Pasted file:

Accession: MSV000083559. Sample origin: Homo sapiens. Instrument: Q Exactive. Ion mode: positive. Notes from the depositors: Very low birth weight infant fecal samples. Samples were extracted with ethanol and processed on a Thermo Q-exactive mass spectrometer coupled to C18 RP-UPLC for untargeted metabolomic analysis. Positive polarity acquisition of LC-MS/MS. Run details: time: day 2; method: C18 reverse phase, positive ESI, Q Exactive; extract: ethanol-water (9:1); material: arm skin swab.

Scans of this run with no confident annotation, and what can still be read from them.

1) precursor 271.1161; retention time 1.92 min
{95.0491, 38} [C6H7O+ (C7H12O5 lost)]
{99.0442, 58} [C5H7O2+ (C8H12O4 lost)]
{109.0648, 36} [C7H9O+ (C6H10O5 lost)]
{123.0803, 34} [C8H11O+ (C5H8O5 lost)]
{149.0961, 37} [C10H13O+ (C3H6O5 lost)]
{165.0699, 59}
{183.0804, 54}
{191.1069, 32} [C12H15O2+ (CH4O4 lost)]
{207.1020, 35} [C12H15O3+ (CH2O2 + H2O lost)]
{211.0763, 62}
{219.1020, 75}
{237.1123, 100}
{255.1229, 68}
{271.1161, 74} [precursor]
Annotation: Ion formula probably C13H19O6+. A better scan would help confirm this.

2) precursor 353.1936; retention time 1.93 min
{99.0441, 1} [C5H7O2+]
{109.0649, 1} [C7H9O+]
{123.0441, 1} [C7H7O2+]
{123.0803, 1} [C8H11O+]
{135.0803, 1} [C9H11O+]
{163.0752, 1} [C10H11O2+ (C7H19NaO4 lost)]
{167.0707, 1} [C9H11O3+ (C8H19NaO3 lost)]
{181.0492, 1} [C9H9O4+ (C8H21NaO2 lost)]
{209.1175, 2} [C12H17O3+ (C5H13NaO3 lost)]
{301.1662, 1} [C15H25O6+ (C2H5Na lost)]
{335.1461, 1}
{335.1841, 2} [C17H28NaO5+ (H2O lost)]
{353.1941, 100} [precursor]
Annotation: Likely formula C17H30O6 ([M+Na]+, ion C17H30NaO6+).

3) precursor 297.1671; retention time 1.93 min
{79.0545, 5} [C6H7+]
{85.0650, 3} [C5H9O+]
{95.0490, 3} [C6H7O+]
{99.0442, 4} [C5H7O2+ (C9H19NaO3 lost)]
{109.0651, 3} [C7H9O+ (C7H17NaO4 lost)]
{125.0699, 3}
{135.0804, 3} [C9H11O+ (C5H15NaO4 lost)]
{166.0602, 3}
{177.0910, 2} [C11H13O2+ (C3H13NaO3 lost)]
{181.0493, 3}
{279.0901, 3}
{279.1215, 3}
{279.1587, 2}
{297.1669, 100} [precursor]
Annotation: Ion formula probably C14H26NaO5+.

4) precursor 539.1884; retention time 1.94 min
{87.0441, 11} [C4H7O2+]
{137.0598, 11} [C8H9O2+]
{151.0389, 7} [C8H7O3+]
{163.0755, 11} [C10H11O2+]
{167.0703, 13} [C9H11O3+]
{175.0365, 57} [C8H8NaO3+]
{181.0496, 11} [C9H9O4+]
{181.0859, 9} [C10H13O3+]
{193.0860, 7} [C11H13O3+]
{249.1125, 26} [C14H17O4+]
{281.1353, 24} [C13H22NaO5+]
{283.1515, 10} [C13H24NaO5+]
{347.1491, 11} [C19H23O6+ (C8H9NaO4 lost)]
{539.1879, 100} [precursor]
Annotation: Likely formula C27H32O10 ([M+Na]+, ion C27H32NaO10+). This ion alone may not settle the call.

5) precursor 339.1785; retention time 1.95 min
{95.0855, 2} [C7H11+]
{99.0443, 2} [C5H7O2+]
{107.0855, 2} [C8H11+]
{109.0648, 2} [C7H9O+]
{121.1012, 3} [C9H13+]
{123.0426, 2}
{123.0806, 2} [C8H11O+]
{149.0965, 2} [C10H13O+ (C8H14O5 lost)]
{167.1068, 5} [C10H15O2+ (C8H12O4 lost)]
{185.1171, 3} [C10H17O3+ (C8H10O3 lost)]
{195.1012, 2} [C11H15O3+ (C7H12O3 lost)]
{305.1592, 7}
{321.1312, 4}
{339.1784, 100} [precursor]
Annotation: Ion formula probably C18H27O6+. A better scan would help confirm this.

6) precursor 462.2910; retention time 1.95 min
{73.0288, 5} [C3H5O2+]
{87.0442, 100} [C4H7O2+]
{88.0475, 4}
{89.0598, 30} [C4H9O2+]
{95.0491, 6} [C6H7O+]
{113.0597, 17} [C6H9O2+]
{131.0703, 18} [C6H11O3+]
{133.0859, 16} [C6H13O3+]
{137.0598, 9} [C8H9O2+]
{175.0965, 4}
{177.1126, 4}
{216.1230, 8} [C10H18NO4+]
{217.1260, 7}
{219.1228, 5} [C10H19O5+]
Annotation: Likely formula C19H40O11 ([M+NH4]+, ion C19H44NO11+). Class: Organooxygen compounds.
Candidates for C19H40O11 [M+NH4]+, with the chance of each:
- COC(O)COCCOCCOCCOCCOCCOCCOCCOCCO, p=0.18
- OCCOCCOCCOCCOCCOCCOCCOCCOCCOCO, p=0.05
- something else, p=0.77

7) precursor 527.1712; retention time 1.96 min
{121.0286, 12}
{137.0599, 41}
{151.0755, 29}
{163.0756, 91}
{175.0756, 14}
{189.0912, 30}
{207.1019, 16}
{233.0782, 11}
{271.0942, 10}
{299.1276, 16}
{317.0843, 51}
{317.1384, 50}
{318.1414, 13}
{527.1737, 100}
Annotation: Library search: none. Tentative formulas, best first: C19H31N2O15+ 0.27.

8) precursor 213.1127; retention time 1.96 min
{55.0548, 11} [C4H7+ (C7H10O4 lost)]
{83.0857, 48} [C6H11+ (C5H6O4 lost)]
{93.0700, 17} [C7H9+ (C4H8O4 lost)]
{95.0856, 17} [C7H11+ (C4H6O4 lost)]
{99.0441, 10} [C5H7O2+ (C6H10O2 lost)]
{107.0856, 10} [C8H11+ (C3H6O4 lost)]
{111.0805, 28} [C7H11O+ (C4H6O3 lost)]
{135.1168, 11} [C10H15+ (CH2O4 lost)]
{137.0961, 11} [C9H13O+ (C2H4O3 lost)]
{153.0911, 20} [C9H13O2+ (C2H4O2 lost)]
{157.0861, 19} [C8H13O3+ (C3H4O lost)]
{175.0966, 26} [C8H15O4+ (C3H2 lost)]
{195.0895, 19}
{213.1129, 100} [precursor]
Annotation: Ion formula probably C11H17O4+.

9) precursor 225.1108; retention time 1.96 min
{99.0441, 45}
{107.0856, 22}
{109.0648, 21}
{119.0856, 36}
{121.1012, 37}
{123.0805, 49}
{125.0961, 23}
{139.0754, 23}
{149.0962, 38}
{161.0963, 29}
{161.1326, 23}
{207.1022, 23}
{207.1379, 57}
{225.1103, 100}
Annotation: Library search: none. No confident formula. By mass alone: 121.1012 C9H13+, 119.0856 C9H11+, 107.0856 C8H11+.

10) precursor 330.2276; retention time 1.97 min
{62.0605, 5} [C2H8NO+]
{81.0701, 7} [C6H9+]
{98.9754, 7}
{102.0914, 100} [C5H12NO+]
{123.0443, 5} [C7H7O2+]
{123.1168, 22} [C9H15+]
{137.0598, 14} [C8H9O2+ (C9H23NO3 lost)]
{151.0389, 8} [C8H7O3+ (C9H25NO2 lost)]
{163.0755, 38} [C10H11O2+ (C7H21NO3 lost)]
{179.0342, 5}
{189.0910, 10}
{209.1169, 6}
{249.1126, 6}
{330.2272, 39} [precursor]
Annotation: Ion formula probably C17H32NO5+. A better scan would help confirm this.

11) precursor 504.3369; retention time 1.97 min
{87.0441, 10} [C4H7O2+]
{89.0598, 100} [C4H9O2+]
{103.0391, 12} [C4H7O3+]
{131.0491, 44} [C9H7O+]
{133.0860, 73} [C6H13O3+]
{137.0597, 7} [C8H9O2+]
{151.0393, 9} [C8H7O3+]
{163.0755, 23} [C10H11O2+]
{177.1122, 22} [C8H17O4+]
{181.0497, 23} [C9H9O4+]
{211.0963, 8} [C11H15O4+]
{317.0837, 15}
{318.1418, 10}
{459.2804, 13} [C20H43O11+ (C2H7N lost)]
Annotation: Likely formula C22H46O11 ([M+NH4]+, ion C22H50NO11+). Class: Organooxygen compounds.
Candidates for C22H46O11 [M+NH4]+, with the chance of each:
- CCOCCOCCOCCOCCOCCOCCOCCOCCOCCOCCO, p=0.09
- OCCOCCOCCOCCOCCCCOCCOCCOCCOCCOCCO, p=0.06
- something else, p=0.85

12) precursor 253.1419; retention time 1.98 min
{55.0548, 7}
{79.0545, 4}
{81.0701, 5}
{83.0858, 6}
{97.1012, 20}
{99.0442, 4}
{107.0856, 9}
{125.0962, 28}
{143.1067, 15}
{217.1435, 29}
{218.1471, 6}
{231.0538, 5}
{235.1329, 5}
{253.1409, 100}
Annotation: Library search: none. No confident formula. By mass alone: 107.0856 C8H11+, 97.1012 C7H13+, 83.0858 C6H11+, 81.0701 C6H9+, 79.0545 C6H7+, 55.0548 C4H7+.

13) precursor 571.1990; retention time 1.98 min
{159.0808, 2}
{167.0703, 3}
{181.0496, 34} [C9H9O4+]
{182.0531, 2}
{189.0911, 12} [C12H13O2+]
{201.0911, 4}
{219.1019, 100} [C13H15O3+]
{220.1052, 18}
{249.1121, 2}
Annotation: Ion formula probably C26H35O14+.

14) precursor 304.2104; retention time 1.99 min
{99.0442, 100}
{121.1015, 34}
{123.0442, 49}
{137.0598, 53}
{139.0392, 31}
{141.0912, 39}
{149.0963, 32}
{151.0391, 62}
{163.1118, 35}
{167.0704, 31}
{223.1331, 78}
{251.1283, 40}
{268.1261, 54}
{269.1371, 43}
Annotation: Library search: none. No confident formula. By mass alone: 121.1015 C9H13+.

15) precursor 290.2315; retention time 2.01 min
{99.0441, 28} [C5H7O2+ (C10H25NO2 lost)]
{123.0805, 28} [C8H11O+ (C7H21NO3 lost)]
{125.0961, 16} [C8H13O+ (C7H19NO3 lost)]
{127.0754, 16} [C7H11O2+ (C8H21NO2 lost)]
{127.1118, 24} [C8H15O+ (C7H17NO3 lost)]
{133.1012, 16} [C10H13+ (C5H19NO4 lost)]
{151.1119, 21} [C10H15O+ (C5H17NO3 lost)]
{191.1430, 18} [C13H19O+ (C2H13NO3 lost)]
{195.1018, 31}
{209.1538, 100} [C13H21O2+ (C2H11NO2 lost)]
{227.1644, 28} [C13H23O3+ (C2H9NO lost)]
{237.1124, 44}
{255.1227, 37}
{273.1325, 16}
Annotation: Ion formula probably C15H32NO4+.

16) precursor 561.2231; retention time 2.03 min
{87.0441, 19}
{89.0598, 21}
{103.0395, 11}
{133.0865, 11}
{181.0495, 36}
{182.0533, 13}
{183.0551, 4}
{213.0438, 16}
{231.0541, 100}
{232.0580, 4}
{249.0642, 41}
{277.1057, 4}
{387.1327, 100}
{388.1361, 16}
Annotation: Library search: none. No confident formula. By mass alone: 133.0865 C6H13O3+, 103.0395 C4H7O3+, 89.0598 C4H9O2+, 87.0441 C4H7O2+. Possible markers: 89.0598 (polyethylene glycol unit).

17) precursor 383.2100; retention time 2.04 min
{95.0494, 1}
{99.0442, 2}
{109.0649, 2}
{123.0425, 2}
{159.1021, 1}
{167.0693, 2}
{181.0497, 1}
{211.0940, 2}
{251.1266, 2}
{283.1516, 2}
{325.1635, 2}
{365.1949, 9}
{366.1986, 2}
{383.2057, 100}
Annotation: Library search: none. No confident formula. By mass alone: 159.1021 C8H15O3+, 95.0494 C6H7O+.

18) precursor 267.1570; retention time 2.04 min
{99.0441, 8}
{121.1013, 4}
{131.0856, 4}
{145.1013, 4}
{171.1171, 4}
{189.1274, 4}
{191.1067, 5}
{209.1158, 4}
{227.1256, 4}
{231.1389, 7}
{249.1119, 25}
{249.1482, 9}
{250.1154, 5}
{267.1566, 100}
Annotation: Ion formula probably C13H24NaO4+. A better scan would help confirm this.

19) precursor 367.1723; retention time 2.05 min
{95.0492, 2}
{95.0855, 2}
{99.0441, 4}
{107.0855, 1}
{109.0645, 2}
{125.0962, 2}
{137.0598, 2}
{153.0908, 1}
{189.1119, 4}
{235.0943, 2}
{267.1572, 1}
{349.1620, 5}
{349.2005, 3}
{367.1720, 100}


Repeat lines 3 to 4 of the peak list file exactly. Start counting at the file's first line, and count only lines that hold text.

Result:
1) precursor 271.1161; retention time 1.92 min
{95.0491, 38} [C6H7O+ (C7H12O5 lost)]